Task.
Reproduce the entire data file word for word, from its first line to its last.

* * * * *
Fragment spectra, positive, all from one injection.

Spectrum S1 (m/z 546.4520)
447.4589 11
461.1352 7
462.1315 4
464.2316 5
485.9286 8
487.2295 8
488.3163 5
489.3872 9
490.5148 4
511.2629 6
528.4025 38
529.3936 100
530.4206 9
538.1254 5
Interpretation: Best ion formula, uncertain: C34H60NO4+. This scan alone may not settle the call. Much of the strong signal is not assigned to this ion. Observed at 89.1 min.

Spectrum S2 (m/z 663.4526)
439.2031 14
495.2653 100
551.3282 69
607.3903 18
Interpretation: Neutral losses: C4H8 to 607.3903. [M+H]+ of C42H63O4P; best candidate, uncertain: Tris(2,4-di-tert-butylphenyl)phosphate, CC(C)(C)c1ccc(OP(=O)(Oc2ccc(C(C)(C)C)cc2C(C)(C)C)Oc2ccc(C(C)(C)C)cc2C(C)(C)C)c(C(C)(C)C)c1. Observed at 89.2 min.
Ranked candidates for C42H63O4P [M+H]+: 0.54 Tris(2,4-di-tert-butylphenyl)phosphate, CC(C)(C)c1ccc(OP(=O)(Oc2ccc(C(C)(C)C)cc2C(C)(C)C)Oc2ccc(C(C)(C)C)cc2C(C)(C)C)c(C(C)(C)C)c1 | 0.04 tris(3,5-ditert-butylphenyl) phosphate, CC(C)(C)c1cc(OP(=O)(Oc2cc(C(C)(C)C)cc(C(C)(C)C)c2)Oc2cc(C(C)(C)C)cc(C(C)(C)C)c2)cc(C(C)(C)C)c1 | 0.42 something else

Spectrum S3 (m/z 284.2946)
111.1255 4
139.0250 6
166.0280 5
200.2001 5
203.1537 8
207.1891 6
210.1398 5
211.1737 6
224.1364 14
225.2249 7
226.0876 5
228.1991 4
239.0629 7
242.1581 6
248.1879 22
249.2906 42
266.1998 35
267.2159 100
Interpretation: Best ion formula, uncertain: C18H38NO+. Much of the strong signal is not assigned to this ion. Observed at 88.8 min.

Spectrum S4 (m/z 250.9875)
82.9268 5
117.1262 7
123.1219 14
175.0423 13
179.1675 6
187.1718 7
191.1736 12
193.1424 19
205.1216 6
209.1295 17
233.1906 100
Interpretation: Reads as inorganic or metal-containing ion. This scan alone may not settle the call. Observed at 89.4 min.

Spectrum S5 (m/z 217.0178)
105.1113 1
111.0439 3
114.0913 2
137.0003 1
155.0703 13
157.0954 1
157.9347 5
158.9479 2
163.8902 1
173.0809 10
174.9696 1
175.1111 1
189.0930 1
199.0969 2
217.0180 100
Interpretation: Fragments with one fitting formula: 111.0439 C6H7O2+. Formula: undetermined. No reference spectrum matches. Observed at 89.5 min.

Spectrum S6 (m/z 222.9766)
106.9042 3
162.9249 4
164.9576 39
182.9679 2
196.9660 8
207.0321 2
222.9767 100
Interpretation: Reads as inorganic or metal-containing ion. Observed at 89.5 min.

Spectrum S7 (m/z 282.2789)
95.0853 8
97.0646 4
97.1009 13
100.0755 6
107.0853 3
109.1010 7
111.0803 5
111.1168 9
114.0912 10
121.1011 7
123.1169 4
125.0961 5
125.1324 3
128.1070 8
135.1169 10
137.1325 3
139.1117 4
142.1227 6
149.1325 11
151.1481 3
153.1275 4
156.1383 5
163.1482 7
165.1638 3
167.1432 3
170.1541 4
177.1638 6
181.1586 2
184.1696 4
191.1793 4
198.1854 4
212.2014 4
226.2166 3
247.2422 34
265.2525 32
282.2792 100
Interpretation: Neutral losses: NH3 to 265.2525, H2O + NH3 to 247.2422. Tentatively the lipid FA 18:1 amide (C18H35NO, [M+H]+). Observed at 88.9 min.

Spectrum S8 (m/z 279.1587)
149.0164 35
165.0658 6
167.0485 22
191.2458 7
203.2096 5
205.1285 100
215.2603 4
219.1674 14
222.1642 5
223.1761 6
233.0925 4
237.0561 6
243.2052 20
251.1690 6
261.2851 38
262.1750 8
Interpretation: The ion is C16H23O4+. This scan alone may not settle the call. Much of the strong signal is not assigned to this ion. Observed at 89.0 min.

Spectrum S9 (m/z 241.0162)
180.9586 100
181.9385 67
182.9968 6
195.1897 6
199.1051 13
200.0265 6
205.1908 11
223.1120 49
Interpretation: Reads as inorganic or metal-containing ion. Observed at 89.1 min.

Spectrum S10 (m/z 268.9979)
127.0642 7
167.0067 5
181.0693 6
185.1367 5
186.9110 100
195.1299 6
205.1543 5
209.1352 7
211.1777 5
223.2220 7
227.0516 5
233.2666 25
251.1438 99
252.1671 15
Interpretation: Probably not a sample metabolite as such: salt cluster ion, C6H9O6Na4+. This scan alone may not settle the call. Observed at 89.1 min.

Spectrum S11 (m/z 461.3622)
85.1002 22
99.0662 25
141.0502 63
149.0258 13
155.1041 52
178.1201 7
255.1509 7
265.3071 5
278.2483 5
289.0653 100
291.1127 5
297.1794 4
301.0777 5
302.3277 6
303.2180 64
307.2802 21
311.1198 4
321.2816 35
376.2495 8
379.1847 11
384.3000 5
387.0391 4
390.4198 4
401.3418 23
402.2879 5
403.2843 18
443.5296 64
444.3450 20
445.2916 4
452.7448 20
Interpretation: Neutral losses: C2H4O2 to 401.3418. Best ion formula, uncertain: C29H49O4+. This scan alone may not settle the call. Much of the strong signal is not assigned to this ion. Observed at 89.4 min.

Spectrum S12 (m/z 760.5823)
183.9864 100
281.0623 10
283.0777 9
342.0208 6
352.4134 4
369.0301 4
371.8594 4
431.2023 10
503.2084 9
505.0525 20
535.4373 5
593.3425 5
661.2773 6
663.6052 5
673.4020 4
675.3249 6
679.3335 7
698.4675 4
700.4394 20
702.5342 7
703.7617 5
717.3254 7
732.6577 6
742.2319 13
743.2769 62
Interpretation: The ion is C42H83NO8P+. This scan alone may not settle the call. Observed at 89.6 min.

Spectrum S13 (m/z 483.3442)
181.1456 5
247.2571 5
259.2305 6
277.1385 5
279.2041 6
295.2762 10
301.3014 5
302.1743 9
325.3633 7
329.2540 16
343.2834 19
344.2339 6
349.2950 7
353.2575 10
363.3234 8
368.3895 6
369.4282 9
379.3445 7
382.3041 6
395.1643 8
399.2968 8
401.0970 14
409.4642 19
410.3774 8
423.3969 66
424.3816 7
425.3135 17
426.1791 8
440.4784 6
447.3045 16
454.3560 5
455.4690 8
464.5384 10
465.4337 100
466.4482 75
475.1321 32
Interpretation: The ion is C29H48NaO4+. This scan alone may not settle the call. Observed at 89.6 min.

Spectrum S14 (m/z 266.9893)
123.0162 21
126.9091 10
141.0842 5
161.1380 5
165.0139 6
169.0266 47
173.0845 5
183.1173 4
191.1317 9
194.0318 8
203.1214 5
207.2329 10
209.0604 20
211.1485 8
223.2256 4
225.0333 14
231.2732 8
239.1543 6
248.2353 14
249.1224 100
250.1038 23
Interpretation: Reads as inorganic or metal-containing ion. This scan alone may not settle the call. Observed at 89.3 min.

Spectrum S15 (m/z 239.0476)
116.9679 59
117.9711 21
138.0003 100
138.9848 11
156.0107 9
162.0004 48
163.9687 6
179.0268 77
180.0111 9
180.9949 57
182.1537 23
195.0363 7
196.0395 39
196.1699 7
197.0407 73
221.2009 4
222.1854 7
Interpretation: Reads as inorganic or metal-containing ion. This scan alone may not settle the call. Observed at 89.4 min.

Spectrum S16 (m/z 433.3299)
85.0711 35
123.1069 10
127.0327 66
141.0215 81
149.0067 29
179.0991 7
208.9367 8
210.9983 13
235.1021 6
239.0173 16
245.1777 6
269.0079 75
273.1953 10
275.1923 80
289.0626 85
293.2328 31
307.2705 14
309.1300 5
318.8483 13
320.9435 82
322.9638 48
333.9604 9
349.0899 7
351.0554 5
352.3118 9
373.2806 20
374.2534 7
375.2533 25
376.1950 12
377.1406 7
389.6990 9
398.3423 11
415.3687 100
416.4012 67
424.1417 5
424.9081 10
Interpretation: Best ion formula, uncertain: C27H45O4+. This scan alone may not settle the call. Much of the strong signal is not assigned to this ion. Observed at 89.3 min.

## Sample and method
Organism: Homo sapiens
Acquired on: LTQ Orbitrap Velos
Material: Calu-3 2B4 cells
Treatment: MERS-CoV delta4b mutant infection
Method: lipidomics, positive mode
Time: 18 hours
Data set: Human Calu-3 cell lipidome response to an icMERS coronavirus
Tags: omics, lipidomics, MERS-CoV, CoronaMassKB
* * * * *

Fragment spectra, positive, all from one injection.

Spectrum S1 (m/z 546.4520)
447.4589 11
461.1352 7
462.1315 4
464.2316 5
485.9286 8
487.2295 8
488.3163 5
489.3872 9
490.5148 4
511.2629 6
528.4025 38
529.3936 100
530.4206 9
538.1254 5
Interpretation: Best ion formula, uncertain: C34H60NO4+. This scan alone may not settle the call. Much of the strong signal is not assigned to this ion. Observed at 89.1 min.

Spectrum S2 (m/z 663.4526)
439.2031 14
495.2653 100
551.3282 69
607.3903 18
Interpretation: Neutral losses: C4H8 to 607.3903. [M+H]+ of C42H63O4P; best candidate, uncertain: Tris(2,4-di-tert-butylphenyl)phosphate, CC(C)(C)c1ccc(OP(=O)(Oc2ccc(C(C)(C)C)cc2C(C)(C)C)Oc2ccc(C(C)(C)C)cc2C(C)(C)C)c(C(C)(C)C)c1. Observed at 89.2 min.
Ranked candidates for C42H63O4P [M+H]+: 0.54 Tris(2,4-di-tert-butylphenyl)phosphate, CC(C)(C)c1ccc(OP(=O)(Oc2ccc(C(C)(C)C)cc2C(C)(C)C)Oc2ccc(C(C)(C)C)cc2C(C)(C)C)c(C(C)(C)C)c1 | 0.04 tris(3,5-ditert-butylphenyl) phosphate, CC(C)(C)c1cc(OP(=O)(Oc2cc(C(C)(C)C)cc(C(C)(C)C)c2)Oc2cc(C(C)(C)C)cc(C(C)(C)C)c2)cc(C(C)(C)C)c1 | 0.42 something else

Spectrum S3 (m/z 284.2946)
111.1255 4
139.0250 6
166.0280 5
200.2001 5
203.1537 8
207.1891 6
210.1398 5
211.1737 6
224.1364 14
225.2249 7
226.0876 5
228.1991 4
239.0629 7
242.1581 6
248.1879 22
249.2906 42
266.1998 35
267.2159 100
Interpretation: Best ion formula, uncertain: C18H38NO+. Much of the strong signal is not assigned to this ion. Observed at 88.8 min.

Spectrum S4 (m/z 250.9875)
82.9268 5
117.1262 7
123.1219 14
175.0423 13
179.1675 6
187.1718 7
191.1736 12
193.1424 19
205.1216 6
209.1295 17
233.1906 100
Interpretation: Reads as inorganic or metal-containing ion. This scan alone may not settle the call. Observed at 89.4 min.

Spectrum S5 (m/z 217.0178)
105.1113 1
111.0439 3
114.0913 2
137.0003 1
155.0703 13
157.0954 1
157.9347 5
158.9479 2
163.8902 1
173.0809 10
174.9696 1
175.1111 1
189.0930 1
199.0969 2
217.0180 100
Interpretation: Fragments with one fitting formula: 111.0439 C6H7O2+. Formula: undetermined. No reference spectrum matches. Observed at 89.5 min.

Spectrum S6 (m/z 222.9766)
106.9042 3
162.9249 4
164.9576 39
182.9679 2
196.9660 8
207.0321 2
222.9767 100
Interpretation: Reads as inorganic or metal-containing ion. Observed at 89.5 min.

Spectrum S7 (m/z 282.2789)
95.0853 8
97.0646 4
97.1009 13
100.0755 6
107.0853 3
109.1010 7
111.0803 5
111.1168 9
114.0912 10
121.1011 7
123.1169 4
125.0961 5
125.1324 3
128.1070 8
135.1169 10
137.1325 3
139.1117 4
142.1227 6
149.1325 11
151.1481 3
153.1275 4
156.1383 5
163.1482 7
165.1638 3
167.1432 3
170.1541 4
177.1638 6
181.1586 2
184.1696 4
191.1793 4
198.1854 4
212.2014 4
226.2166 3
247.2422 34
265.2525 32
282.2792 100
Interpretation: Neutral losses: NH3 to 265.2525, H2O + NH3 to 247.2422. Tentatively the lipid FA 18:1 amide (C18H35NO, [M+H]+). Observed at 88.9 min.

Spectrum S8 (m/z 279.1587)
149.0164 35
165.0658 6
167.0485 22
191.2458 7
203.2096 5
205.1285 100
215.2603 4
219.1674 14
222.1642 5
223.1761 6
233.0925 4
237.0561 6
243.2052 20
251.1690 6
261.2851 38
262.1750 8
Interpretation: The ion is C16H23O4+. This scan alone may not settle the call. Much of the strong signal is not assigned to this ion. Observed at 89.0 min.

Spectrum S9 (m/z 241.0162)
180.9586 100
181.9385 67
182.9968 6
195.1897 6
199.1051 13
200.0265 6
205.1908 11
223.1120 49
Interpretation: Reads as inorganic or metal-containing ion. Observed at 89.1 min.

Spectrum S10 (m/z 268.9979)
127.0642 7
167.0067 5
181.0693 6
185.1367 5
186.9110 100
195.1299 6
205.1543 5
209.1352 7
211.1777 5
223.2220 7
227.0516 5
233.2666 25
251.1438 99
252.1671 15
Interpretation: Probably not a sample metabolite as such: salt cluster ion, C6H9O6Na4+. This scan alone may not settle the call. Observed at 89.1 min.

Spectrum S11 (m/z 461.3622)
85.1002 22
99.0662 25
141.0502 63
149.0258 13
155.1041 52
178.1201 7
255.1509 7
265.3071 5
278.2483 5
289.0653 100
291.1127 5
297.1794 4
301.0777 5
302.3277 6
303.2180 64
307.2802 21
311.1198 4
321.2816 35
376.2495 8
379.1847 11
384.3000 5
387.0391 4
390.4198 4
401.3418 23
402.2879 5
403.2843 18
443.5296 64
444.3450 20
445.2916 4
452.7448 20
Interpretation: Neutral losses: C2H4O2 to 401.3418. Best ion formula, uncertain: C29H49O4+. This scan alone may not settle the call. Much of the strong signal is not assigned to this ion. Observed at 89.4 min.

Spectrum S12 (m/z 760.5823)
183.9864 100
281.0623 10
283.0777 9
342.0208 6
352.4134 4
369.0301 4
371.8594 4
431.2023 10
503.2084 9
505.0525 20
535.4373 5
593.3425 5
661.2773 6
663.6052 5
673.4020 4
675.3249 6
679.3335 7
698.4675 4
700.4394 20
702.5342 7
703.7617 5
717.3254 7
732.6577 6
742.2319 13
743.2769 62
Interpretation: The ion is C42H83NO8P+. This scan alone may not settle the call. Observed at 89.6 min.

Spectrum S13 (m/z 483.3442)
181.1456 5
247.2571 5
259.2305 6
277.1385 5
279.2041 6
295.2762 10
301.3014 5
302.1743 9
325.3633 7
329.2540 16
343.2834 19
344.2339 6
349.2950 7
353.2575 10
363.3234 8
368.3895 6
369.4282 9
379.3445 7
382.3041 6
395.1643 8
399.2968 8
401.0970 14
409.4642 19
410.3774 8
423.3969 66
424.3816 7
425.3135 17
426.1791 8
440.4784 6
447.3045 16
454.3560 5
455.4690 8
464.5384 10
465.4337 100
466.4482 75
475.1321 32
Interpretation: The ion is C29H48NaO4+. This scan alone may not settle the call. Observed at 89.6 min.

Spectrum S14 (m/z 266.9893)
123.0162 21
126.9091 10
141.0842 5
161.1380 5
165.0139 6
169.0266 47
173.0845 5
183.1173 4
191.1317 9
194.0318 8
203.1214 5
207.2329 10
209.0604 20
211.1485 8
223.2256 4
225.0333 14
231.2732 8
239.1543 6
248.2353 14
249.1224 100
250.1038 23
Interpretation: Reads as inorganic or metal-containing ion. This scan alone may not settle the call. Observed at 89.3 min.

Spectrum S15 (m/z 239.0476)
116.9679 59
117.9711 21
138.0003 100
138.9848 11
156.0107 9
162.0004 48
163.9687 6
179.0268 77
180.0111 9
180.9949 57
182.1537 23
195.0363 7
196.0395 39
196.1699 7
197.0407 73
221.2009 4
222.1854 7
Interpretation: Reads as inorganic or metal-containing ion. This scan alone may not settle the call. Observed at 89.4 min.

Spectrum S16 (m/z 433.3299)
85.0711 35
123.1069 10
127.0327 66
141.0215 81
149.0067 29
179.0991 7
208.9367 8
210.9983 13
235.1021 6
239.0173 16
245.1777 6
269.0079 75
273.1953 10
275.1923 80
289.0626 85
293.2328 31
307.2705 14
309.1300 5
318.8483 13
320.9435 82
322.9638 48
333.9604 9
349.0899 7
351.0554 5
352.3118 9
373.2806 20
374.2534 7
375.2533 25
376.1950 12
377.1406 7
389.6990 9
398.3423 11
415.3687 100
416.4012 67
424.1417 5
424.9081 10
Interpretation: Best ion formula, uncertain: C27H45O4+. This scan alone may not settle the call. Much of the strong signal is not assigned to this ion. Observed at 89.3 min.

## Sample and method
Organism: Homo sapiens
Acquired on: LTQ Orbitrap Velos
Material: Calu-3 2B4 cells
Treatment: MERS-CoV delta4b mutant infection
Method: lipidomics, positive mode
Time: 18 hours
Data set: Human Calu-3 cell lipidome response to an icMERS coronavirus
Tags: omics, lipidomics, MERS-CoV, CoronaMassKB